Director Jo Sung-hee's "Phantom Detective" is a play on the crime noir complete with anti-hero Hong Gil-dong (Lee Je-hoon), a decrepit town, deranged villains, and stylized filming that brings the world of the comic book to life. There are also two unlikely sidekicks, two little girls who rework Gil-dong's damaged psyche over the course of the film.
"Phantom Detective" was released in Korea May 4, 2016 and 508,000 filmgoers (19.9%) sat down to watch a modern take of the classic Korean tale of "Hong Gil Dong". Last weekend, May 13, 2016, the film premiered in Los Angeles and May 20 saw a wider North American release.
Jo Sung-hee made a big name for himself with his 2012 hit "A Werewolf Boy" starring Song Joong-ki and Park Bo-young. It, too, has a surreal ambience, set in the countryside with a touch of the fantastic. "Phantom Detective", although similar in whimsy, is distinctly set apart from it's predecessor by the cinematography, story, and quirky anti-hero.
Lee Je-hoon, in his first film role since military enlistment, plays the slightly deranged and very brilliant Hong Gil-dong, a man with a dark past like any self-respecting comic book hero. Lee is known for his spot-on portrayal of film characters, winning acclaim for films like "Bleak Night", "The Front Line", and "Architecture 101". "Phantom Detective" is another film in which he cleverly worked his character. Gil-dong is a man bent on revenge, but whose goals morph and change when he meets the grandchildren of the man who killed his mother, Dong-i (Roh Jeong-eui) and Mal-soon (Kim Ha-na). Both girls place an unfitting amount of good faith in the nearly immoral Gil-dong, but it is little sassy Mal-soon who challenges him to rethink his blind revenge and his dark lifestyle. (Kim Ha-na is quite the little actress as well!) The connection between Lee Je-hoon and the young actresses is real and present, which adds substance to the beautifully shot film.
We follow Gil-dong's search for the girls' beloved grandfather and Gil-dong's mother's murderer, Kim Byeong-deok (Park Geun-hyung) and discover clues with our detective as well as get sucked into the power plots of criminal organization Gwangeunhae. In many instances, we watch Gil-dong figure things out without being privy to his thoughts. Director Jo plays with the idea that Hong Gil-dong does right by people, but using less-than-moral means. Despite working with the girls who work change over the lifelong wounded Gil-dong, he still retains this aspect of his Robin Hood-like behavior.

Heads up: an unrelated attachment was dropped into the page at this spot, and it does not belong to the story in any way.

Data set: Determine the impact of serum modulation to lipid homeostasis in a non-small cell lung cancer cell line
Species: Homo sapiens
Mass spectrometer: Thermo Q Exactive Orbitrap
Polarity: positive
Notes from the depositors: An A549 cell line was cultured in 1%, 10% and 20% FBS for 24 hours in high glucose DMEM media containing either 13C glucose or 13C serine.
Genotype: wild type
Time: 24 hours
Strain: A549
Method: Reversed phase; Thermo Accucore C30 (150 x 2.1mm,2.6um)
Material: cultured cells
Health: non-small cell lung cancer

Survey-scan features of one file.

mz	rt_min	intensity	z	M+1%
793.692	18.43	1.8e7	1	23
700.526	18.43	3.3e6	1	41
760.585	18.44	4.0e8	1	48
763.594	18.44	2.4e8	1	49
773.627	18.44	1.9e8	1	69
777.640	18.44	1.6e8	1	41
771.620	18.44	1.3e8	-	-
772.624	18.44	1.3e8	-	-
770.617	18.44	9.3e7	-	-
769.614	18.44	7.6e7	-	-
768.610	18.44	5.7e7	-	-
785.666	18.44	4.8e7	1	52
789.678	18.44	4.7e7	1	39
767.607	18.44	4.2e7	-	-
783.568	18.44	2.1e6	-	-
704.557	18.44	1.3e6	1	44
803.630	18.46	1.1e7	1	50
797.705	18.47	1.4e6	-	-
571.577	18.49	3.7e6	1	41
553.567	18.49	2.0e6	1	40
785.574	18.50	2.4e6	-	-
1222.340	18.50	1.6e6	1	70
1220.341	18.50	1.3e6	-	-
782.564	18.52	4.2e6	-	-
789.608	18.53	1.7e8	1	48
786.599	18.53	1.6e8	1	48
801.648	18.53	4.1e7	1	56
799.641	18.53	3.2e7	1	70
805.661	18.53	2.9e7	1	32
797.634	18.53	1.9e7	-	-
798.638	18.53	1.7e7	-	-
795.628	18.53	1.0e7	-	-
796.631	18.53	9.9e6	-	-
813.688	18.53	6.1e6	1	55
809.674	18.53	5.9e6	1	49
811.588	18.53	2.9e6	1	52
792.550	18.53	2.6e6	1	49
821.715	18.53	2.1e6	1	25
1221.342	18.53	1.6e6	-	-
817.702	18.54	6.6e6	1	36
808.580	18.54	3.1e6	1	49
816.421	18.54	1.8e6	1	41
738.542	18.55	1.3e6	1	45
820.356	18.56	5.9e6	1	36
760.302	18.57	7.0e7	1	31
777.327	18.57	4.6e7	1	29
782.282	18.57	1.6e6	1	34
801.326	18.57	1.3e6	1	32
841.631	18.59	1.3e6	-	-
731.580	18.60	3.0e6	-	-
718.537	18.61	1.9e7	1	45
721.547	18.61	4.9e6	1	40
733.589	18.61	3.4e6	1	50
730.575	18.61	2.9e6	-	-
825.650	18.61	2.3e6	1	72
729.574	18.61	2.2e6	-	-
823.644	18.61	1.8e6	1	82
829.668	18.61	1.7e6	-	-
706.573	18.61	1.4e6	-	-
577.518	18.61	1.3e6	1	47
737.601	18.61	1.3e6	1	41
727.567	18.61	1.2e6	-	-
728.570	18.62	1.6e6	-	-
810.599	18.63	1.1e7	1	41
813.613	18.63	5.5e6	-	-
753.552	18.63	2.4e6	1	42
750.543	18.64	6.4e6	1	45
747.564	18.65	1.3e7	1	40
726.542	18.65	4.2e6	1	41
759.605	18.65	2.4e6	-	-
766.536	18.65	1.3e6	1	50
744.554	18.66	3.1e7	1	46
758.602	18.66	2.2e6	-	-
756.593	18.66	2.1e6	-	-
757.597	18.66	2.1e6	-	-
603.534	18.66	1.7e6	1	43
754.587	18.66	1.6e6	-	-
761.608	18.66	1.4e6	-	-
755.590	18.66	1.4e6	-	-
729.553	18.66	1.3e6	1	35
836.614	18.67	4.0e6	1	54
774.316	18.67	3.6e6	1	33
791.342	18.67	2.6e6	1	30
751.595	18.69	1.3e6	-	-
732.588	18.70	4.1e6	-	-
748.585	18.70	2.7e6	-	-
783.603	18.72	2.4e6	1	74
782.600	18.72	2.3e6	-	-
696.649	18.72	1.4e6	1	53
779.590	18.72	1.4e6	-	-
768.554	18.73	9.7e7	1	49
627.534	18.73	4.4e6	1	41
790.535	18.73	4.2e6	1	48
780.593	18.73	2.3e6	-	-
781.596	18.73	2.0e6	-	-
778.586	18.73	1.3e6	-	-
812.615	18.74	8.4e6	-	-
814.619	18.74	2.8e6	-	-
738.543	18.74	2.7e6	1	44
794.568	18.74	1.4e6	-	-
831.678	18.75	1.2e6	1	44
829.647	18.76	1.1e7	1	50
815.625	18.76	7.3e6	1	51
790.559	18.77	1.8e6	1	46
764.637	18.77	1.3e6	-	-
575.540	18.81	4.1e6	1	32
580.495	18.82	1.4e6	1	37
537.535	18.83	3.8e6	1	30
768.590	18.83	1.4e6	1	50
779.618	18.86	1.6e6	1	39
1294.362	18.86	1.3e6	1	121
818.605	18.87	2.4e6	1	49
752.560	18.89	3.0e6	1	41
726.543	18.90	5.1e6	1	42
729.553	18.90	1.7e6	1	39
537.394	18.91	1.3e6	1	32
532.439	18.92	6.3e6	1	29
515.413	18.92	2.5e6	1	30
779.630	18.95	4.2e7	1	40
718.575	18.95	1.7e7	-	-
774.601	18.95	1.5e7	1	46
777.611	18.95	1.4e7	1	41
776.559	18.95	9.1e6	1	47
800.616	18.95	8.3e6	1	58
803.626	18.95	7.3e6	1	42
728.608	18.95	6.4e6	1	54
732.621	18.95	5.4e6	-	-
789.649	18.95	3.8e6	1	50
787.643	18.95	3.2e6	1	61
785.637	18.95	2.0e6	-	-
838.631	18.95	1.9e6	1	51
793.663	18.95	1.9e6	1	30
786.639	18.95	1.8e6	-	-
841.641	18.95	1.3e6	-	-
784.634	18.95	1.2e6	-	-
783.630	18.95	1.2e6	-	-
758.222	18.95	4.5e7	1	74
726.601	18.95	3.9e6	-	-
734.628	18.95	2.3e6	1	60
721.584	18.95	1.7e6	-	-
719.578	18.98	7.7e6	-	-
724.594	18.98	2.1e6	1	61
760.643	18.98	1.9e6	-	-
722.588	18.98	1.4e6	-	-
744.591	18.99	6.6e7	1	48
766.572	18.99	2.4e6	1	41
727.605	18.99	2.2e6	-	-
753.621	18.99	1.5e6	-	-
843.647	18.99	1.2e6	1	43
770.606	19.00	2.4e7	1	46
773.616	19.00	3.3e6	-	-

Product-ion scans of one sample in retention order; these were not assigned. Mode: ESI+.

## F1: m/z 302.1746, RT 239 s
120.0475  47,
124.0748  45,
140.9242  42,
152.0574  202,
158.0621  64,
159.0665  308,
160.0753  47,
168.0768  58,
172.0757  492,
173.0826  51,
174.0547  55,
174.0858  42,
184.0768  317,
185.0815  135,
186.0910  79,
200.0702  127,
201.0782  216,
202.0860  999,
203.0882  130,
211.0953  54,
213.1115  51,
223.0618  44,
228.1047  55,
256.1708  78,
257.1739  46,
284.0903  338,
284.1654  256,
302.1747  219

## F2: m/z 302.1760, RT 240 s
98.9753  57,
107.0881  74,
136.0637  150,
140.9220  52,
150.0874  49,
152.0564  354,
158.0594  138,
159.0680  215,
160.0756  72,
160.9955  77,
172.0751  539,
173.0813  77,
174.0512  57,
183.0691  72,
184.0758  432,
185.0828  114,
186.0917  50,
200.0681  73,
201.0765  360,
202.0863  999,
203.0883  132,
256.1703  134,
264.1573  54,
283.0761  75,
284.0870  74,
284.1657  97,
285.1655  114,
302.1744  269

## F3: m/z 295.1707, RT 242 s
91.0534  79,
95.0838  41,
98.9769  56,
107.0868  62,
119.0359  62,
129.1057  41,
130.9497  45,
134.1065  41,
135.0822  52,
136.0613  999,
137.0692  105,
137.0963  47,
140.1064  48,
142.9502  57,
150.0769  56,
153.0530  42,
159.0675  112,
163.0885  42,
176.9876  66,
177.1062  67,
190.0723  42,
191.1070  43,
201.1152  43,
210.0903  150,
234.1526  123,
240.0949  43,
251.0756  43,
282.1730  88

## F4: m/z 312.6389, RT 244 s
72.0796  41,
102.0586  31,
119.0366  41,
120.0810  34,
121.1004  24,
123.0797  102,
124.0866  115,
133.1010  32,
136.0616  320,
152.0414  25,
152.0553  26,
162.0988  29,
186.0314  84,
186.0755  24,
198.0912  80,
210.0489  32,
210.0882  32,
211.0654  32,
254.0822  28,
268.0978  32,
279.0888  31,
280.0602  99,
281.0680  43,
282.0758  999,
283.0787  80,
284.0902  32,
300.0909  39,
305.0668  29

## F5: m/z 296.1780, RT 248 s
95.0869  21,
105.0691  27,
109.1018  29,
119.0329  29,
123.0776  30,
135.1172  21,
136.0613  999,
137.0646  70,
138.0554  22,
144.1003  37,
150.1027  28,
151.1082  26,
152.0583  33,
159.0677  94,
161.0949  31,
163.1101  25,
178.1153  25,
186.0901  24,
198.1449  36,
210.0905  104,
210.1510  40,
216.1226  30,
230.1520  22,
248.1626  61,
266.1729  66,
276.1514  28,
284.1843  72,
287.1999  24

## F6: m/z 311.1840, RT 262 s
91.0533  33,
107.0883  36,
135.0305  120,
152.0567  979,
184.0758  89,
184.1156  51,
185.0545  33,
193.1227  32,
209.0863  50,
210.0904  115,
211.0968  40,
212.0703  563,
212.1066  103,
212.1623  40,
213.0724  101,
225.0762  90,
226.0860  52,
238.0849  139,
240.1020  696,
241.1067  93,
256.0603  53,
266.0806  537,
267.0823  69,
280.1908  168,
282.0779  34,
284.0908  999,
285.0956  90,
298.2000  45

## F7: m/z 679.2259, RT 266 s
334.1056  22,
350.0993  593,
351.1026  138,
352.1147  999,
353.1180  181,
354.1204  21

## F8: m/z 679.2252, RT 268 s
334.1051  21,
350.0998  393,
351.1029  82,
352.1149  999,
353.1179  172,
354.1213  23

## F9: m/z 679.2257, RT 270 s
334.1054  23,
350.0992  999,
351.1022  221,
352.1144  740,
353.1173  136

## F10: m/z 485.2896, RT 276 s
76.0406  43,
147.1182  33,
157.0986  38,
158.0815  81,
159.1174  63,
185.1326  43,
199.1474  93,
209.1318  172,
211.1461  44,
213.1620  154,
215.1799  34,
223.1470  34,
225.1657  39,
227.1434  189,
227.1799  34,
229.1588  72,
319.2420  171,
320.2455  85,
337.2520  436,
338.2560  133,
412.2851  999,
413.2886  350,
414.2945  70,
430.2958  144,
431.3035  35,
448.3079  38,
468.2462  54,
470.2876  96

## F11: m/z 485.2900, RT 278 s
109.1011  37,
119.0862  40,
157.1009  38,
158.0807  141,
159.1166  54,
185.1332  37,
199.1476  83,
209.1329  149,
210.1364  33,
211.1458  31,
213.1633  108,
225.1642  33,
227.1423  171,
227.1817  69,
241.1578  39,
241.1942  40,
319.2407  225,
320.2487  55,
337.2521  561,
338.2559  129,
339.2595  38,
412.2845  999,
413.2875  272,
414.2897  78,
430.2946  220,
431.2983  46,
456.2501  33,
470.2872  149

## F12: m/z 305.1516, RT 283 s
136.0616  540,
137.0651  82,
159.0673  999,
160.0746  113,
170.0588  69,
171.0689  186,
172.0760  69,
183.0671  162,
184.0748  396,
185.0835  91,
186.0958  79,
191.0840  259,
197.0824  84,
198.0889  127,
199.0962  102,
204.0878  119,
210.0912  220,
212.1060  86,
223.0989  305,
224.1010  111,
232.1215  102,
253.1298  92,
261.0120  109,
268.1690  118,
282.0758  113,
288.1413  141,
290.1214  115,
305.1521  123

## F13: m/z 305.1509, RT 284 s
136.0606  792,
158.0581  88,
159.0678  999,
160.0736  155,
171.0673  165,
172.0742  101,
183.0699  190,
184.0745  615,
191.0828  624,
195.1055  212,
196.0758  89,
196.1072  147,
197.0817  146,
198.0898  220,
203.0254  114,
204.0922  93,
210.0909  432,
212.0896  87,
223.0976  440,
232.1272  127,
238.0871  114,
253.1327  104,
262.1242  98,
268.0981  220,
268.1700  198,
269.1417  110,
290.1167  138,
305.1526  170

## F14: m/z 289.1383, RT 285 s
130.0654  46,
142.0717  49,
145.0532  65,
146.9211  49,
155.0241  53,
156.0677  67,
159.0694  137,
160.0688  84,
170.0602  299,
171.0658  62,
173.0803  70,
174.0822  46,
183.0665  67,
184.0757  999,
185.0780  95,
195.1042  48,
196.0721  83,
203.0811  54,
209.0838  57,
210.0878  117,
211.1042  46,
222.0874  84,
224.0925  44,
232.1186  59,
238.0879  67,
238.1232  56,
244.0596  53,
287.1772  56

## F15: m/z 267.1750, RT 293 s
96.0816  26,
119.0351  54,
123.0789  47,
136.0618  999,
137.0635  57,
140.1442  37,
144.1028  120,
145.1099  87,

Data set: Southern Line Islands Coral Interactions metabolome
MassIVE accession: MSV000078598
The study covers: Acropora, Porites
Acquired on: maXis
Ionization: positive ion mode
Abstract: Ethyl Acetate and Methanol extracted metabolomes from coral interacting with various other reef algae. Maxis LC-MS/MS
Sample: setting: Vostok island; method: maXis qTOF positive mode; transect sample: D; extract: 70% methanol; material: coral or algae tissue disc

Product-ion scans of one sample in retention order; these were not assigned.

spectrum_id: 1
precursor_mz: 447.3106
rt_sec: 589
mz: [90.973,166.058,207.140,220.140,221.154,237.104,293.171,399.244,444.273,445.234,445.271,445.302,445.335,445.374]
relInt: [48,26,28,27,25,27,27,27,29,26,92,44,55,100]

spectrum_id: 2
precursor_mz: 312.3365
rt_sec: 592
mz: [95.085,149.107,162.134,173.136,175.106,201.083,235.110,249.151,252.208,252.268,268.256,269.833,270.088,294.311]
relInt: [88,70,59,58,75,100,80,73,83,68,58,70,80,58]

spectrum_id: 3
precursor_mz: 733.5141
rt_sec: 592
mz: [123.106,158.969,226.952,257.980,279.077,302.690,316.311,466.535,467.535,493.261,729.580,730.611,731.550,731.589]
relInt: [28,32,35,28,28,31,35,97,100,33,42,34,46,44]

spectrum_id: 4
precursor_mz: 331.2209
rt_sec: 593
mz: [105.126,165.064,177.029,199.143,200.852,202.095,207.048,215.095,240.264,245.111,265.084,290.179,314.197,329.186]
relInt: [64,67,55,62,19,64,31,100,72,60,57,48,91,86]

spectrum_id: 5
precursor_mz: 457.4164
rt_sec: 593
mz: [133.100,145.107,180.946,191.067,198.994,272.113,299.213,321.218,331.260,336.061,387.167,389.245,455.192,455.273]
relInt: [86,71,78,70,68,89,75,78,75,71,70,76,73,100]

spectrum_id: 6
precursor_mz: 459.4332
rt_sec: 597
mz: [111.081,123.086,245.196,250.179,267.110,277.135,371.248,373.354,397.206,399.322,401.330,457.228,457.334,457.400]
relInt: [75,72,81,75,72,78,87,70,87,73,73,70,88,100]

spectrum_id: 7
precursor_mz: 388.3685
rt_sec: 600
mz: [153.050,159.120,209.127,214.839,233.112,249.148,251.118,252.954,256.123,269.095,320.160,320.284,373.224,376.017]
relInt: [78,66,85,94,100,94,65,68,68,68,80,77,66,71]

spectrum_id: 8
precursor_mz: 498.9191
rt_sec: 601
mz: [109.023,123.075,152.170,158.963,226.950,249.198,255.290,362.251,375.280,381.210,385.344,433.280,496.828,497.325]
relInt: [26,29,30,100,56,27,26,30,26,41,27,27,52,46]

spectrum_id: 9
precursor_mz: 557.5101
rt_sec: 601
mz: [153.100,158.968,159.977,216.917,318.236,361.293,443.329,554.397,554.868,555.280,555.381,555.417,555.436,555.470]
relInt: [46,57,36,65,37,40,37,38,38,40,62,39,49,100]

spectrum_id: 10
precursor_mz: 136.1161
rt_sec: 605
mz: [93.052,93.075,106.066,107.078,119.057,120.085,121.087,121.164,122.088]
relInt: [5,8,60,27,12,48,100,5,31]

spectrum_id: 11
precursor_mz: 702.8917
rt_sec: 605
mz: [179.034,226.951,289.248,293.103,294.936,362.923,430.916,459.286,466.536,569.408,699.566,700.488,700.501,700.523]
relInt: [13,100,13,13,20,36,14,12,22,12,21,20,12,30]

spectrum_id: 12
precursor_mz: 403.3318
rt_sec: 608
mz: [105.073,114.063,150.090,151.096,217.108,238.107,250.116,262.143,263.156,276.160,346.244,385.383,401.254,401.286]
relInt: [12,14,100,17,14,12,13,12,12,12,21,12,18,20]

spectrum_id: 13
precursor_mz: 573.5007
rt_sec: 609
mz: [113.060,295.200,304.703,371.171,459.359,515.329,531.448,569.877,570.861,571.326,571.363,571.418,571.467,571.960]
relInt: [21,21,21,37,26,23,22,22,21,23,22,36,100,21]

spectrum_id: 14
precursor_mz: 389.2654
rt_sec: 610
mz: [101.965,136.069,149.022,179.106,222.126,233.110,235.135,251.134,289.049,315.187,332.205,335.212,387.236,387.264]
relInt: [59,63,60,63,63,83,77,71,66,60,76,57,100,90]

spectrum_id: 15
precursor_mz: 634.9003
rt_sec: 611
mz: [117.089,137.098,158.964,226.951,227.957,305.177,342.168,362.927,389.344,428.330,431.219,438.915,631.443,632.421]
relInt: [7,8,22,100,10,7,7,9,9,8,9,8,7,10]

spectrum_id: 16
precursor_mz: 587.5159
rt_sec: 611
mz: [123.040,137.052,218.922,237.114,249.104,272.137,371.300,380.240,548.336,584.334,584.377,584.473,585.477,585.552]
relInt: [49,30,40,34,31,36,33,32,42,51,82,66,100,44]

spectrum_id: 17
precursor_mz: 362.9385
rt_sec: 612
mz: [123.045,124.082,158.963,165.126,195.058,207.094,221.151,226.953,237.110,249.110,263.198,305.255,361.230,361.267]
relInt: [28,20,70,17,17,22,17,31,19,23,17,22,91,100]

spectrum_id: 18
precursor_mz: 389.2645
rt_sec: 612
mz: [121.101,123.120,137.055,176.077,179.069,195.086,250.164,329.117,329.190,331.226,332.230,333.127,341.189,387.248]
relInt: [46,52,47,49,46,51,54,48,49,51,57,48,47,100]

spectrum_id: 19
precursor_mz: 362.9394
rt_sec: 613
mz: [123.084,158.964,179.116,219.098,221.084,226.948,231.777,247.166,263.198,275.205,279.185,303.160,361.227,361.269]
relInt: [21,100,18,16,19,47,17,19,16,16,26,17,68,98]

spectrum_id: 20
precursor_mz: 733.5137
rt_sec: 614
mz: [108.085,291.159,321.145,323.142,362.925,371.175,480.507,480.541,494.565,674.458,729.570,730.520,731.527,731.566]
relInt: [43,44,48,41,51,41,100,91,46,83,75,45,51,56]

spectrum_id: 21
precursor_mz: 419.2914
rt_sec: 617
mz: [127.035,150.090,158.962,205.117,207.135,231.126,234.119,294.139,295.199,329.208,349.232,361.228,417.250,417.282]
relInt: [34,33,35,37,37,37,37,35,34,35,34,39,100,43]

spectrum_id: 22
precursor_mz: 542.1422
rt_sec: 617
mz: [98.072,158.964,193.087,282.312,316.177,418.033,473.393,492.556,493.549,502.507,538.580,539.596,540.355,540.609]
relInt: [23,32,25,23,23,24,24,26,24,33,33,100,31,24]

What separates this film from being just-another-comic-book-film is the unique incorporation of cartoonish cityscape depictions into realistic portrayals of Gil-dong slinking about and performing his detective work, and the creative filters used to set scenes. I didn't much care for the overexposed desert scenes because the scenes were too washed out, but the result was intentional. Filming of Gil-dong's nemesis Kang Seong-il (played by the excellent chameleon actor Kim Sung-kyun) included purposefully reflecting light off of Kang's glasses so that only lenses can be seen to frame him as less human, a person we only see through a refracted surface. This is shown several other times through other reflective surfaces like windows and mirrors.
The musical score for this was magnificent and not intrusive. Many action-oriented films overdo the music to heighten feelings, but "Phantom Detective" did not. The same holds true for violent scenes. Although violence was presence, it was hinted at or show in limited exposure. In no way did this detract from the movie or from the impact of the violence on the characters involved. The balance by Director Jo between the different elements on screen is nicely done indeed. No sensationalism needed.
Humor also dotted the landscape of the drama, mostly between Gil-dong and the girls. His exasperation with the girls who constantly interrupt his mojo and their exasperation with his inability to tell a single truth are both endearing and humorous. This way of relating to each other spans the course of the film and their relationship. It grows deeper as the girls grow on him. Gil-dong self defines as a liar, but between him and the girls, he can only lie verbally. Small actions, like Mal-soon reaching for his hand and his surprised reaction hold the truth. His words belie his actions with them and it this fact that makes the relationship special. He always lies to them with words, but he is unable to lie in actions - such an interesting juxtaposition and one that Lee Je-hoon plays well. Other small bits of humor were found in his constant wheedling of money from President Hwang (Go Ara), his surrogate sister. Her role was minor and seemed more to include the talented and beautiful Go Ara, but the character does provide the backing he needs to do his work.
Smaller characters like the people in the village were also well-defined despite the fact that their roles were small. Personalities were immediately apparent, which is a sign of good writing. I detest when small characters are blips on the plot map. In "Phantom Detective" the villagers felt real.
For the most part, this film is worth the watch. I'll be watching it again. The neat resolution at the end is my biggest quibble. This doesn't mean it was a good or bad resolution. Please watch and see for yourselves!
Written by: Raine from 'Raine's Dichotomy'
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Journalist, drama lover, and foodie, Lisa enjoys exploring Korea, speaking the language, and soaking in all that dramaland has to offer. Her Korean husband laughs that she knows more than he ever will about dramas and K-pop. Lisa Espinosa can be contacted via firstname.lastname@example.org.
"[HanCinema's Film Review] "Phantom Detective""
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